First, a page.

On Monday September 17, 2012 the members of the Manotick Brass Ensemble and their small entourage of spouses and friends arrived in Jersey, the largest of the British Channel Islands. The two-week trip was a dream-come-true for Martin Luce, trombone player and manager of the Manotick Brass. Martin, who was born and raised in Jersey, meticulously designed and organized the visit, assembling a varied programme of entertainment. The five musicians, Kazimier Samujlo and Chris Sandes (trumpets), Christine Hansen (French horn), Martin Luce (trombone) and Harold Floysvik (tuba) performed on nine different occasions.
The group brought their popular education programme, “What’s the Buzz” to three local primary Parish Schools in Trinity, St. Martins and St. John. The presentation is designed to introduce young children to the brass instrument family “in an interacting and engaging way.” The pupils in each school entered into the spirit of the event, clapping, singing, marching and laughing. During the windup question and answer session at the end of one performance, a little 5 year old boy told the musicians that they had made his day!
There were many opportunities to appeal to the grown-up music lovers as well. Two of the performances had distinct themes: ”Joyful Brass” and “Shining Brass”. The second half of both concerts provided a trip down memory lane for Martin and his many relatives, friends and former neighbours. The musical selections reflected Martin’s youthful adventures, his childhood on the Luce farm and joyful Sunday School picnics. One of the most popular numbers was a lively rendition of “Who Let the Cows Out?” – a tribute to one of Jersey’s most endearing and enduring symbols, the Jersey cow. Right on cue, courtesy of Patti and Rosa, a sassy, dancing cow stole the show from the quintet and flirted shamelessly with audience members.
There was also an impromptu concert for a herd of Jersey cows we encountered on the way back from a school presentation. After hastily pulling their instruments from the vans, the ensemble played with gusto and the beautiful bovines cantered across the field to the group to listen with rapt appreciation.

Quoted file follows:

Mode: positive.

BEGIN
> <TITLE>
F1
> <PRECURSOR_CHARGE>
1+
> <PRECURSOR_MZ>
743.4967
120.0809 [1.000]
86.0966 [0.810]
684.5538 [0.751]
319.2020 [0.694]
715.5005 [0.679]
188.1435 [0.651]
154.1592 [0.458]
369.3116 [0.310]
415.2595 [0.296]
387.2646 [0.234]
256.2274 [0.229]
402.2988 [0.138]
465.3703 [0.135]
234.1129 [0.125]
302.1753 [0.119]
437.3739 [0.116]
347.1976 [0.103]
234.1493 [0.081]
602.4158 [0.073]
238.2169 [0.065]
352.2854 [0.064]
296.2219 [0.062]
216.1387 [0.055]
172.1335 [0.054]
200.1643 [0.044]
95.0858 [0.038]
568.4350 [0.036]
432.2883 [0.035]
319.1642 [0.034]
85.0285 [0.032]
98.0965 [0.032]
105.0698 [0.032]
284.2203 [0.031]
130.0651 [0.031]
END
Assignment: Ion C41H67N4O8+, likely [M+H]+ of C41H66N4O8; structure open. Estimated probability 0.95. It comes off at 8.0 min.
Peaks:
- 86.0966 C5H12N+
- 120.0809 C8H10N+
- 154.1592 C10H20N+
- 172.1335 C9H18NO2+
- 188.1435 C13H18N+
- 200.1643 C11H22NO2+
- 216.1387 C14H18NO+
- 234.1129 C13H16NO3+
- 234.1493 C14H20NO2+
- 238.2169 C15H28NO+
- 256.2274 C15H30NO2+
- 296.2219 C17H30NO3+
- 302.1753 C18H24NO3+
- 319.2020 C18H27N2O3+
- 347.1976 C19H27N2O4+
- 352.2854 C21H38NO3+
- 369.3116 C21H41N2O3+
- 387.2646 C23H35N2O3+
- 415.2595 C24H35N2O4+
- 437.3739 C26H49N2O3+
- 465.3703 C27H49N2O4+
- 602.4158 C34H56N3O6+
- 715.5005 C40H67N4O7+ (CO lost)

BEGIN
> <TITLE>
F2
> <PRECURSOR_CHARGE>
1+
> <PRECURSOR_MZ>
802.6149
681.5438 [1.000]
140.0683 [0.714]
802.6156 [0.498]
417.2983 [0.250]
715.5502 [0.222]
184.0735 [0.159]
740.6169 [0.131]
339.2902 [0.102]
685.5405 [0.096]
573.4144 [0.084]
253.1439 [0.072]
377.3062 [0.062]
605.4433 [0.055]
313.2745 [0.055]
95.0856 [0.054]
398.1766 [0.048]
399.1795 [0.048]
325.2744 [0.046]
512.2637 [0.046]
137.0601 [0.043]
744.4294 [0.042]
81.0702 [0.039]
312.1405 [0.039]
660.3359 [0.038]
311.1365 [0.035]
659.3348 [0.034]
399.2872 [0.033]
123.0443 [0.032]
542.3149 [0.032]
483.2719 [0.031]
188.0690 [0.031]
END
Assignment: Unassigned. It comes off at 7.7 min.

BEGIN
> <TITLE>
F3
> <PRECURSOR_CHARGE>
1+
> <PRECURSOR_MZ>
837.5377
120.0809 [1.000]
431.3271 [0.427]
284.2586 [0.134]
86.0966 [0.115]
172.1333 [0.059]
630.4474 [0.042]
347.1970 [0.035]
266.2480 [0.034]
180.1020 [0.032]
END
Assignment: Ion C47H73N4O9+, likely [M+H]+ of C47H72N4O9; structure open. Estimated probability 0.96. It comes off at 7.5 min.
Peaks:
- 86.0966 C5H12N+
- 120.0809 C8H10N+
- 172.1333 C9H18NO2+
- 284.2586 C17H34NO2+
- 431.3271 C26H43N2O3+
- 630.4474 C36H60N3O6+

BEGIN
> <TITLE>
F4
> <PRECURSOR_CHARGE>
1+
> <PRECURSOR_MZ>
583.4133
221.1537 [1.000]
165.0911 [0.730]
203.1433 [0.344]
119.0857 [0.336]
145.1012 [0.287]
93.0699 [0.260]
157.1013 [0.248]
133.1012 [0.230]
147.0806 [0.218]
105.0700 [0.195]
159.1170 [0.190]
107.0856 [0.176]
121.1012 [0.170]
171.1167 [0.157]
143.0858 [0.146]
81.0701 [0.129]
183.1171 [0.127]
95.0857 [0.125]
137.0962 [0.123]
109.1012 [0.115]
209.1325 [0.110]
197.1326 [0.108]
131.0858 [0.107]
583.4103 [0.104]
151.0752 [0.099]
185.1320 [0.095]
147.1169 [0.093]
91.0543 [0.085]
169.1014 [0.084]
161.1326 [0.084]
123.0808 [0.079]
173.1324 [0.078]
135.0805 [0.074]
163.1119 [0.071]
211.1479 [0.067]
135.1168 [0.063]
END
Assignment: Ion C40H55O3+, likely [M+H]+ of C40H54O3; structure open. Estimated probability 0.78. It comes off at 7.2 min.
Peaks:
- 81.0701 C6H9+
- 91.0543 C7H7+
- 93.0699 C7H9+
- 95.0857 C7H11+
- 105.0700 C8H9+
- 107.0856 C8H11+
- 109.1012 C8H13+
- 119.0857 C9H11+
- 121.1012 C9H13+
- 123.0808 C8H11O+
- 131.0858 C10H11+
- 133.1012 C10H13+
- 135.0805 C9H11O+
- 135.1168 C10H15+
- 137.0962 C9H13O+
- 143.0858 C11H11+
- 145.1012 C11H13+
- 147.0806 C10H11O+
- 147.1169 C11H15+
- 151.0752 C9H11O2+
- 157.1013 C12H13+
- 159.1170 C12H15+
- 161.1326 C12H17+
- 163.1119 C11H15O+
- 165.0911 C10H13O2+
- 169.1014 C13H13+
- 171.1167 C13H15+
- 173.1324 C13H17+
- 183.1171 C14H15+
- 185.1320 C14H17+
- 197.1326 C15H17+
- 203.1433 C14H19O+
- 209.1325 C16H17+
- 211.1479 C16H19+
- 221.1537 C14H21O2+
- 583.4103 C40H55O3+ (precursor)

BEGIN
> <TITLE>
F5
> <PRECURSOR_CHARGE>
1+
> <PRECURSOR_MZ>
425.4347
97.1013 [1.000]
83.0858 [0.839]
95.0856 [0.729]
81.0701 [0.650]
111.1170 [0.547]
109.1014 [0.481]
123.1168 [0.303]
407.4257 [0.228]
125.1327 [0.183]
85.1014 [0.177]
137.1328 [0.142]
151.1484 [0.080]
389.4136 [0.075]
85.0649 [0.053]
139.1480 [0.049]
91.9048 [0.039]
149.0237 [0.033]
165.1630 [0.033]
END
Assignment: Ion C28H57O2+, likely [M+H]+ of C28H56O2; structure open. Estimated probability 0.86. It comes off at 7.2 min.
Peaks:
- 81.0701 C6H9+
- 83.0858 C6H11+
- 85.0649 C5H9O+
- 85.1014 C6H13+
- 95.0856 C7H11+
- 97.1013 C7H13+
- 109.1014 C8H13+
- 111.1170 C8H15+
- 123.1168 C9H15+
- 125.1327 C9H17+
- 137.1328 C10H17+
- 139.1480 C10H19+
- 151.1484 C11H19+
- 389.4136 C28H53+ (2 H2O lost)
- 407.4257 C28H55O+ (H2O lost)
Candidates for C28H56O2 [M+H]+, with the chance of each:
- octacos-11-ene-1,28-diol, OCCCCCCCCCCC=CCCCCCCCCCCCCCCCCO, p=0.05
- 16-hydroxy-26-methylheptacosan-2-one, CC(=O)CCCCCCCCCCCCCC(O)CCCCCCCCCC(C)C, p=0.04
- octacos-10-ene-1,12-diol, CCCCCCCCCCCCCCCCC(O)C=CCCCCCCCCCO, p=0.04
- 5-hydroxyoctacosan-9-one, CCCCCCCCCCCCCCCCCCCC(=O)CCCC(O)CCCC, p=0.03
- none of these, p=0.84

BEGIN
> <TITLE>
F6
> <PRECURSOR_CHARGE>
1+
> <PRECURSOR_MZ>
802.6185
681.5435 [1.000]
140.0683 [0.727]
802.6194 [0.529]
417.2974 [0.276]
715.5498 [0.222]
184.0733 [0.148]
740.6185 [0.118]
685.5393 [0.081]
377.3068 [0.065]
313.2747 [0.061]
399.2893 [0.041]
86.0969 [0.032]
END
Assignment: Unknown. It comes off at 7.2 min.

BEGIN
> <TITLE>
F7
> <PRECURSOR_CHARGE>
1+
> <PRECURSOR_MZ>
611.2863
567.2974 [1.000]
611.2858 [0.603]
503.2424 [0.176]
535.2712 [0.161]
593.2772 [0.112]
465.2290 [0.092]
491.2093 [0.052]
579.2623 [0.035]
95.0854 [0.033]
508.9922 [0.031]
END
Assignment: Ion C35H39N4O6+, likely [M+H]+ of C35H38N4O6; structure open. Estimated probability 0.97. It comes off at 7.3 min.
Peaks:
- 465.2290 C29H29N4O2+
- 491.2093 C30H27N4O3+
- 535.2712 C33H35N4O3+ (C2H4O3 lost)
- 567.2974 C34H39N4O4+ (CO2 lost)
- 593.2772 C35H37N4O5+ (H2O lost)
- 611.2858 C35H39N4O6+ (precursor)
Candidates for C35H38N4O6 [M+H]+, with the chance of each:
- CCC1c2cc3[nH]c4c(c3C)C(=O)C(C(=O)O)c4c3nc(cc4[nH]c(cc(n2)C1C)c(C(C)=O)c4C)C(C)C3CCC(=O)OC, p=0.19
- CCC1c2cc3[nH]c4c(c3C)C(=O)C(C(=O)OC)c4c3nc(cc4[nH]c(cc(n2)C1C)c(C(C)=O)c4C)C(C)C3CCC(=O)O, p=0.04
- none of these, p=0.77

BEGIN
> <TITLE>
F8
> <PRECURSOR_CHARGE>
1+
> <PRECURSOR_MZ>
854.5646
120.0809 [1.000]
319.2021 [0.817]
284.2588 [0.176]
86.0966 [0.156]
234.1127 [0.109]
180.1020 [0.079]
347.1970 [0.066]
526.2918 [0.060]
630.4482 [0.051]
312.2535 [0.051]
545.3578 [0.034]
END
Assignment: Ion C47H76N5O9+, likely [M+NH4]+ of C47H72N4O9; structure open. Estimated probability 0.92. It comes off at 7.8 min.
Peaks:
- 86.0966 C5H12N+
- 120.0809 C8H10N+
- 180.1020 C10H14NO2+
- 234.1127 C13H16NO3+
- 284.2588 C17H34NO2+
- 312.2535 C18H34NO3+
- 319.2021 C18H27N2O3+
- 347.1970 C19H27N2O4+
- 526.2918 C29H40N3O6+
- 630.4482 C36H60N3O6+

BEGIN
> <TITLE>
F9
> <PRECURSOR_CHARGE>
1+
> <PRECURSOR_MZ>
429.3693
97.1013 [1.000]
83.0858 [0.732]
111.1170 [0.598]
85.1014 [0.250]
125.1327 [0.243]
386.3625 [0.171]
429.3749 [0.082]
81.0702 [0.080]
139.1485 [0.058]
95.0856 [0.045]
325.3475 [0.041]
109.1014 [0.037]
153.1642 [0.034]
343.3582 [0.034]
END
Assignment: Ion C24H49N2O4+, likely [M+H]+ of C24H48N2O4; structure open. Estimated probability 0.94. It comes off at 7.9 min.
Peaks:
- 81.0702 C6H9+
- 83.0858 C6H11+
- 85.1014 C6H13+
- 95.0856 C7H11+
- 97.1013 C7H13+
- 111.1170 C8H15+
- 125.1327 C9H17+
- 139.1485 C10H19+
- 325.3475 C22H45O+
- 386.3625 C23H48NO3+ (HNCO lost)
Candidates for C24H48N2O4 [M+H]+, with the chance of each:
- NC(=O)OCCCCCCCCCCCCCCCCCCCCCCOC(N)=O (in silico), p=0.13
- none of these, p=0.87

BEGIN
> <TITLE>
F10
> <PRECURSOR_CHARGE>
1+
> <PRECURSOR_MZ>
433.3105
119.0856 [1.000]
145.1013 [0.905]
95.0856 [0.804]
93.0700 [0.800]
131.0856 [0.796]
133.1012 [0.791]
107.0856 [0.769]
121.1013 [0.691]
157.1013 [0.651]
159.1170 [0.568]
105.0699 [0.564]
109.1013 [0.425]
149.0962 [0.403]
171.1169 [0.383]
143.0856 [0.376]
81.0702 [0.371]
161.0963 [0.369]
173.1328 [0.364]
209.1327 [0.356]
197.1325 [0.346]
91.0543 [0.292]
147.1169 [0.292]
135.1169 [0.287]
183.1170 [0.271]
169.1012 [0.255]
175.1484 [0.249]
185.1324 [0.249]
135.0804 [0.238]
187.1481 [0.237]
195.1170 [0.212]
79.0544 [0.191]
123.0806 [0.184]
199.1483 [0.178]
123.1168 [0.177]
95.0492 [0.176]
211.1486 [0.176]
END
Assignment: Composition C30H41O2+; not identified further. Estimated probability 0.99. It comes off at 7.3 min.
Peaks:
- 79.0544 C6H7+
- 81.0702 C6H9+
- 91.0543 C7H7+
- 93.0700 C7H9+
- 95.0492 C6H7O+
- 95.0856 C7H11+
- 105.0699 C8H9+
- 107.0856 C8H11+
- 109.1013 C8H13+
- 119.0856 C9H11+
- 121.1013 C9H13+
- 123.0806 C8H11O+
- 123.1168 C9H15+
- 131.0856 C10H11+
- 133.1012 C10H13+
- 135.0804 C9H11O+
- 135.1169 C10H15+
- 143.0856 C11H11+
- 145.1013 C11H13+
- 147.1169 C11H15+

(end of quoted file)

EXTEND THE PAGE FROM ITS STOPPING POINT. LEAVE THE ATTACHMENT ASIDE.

For the final concert at St. Heliers Town Church, the Brass paid tribute to the Diamond Jubilee of Her Majesty, Queen Elizabeth II. The programme featured pieces that reflected the many visits The Queen has made to Canada over her long reign. The highlight of this concert was “A Canadian Royal Salute,” based on a composition by Antoinne Desane, an organist and composer living in Quebec in the 1860s. The version played in St. Heliers, commissioned by Manotick Brass, was arranged by Ottawa composer and arranger, Lloyd Hiscock. The stirring combination of “Vive la Canadienne” and “ God Save the Queen” was an audience favourite.
There was a charitable component to the concerts, with the revenue from ticket sales for the St Martin’s Concert (Shining Brass) going towards paying down the debt for the renovation to the church hall. This came to over BPS 600.00. At the Town Church, donations of over BPS 100.00 went to the organ renovation fund.
Despite the rehearsals and performances, there was plenty of time to sample the many attractions that Jersey offers. We travelled from coast to coast to coast to coast. We enjoyed dramatic weather, as gale force winds whipped the north coast. We has a sobering history lesson as we visited the Jersey War Tunnels – a chilling reminder of the Nazi occupation of Jersey during the Second World War. We even managed to fit in some international travel in the form of a day trip to St. Malo in Brittany. The statue of Jacques Cartier and numerous references to the great explorer gave us a taste of home.
What is a holiday without wonderful food? Jersey abounds in palate-pleasing opportunities – pub lunches, afternoon tea and sumptuous dinners. The island is a paradise for those who love seafood. Best of all, of course, was the hospitality we received throughout our stay. From the warm welcome at the airport, to the tea, coffee and desserts after evening concerts, to the invitation to afternoon tea at the home of friends, to a dinner party hosted by the Luce family, we were treated royally.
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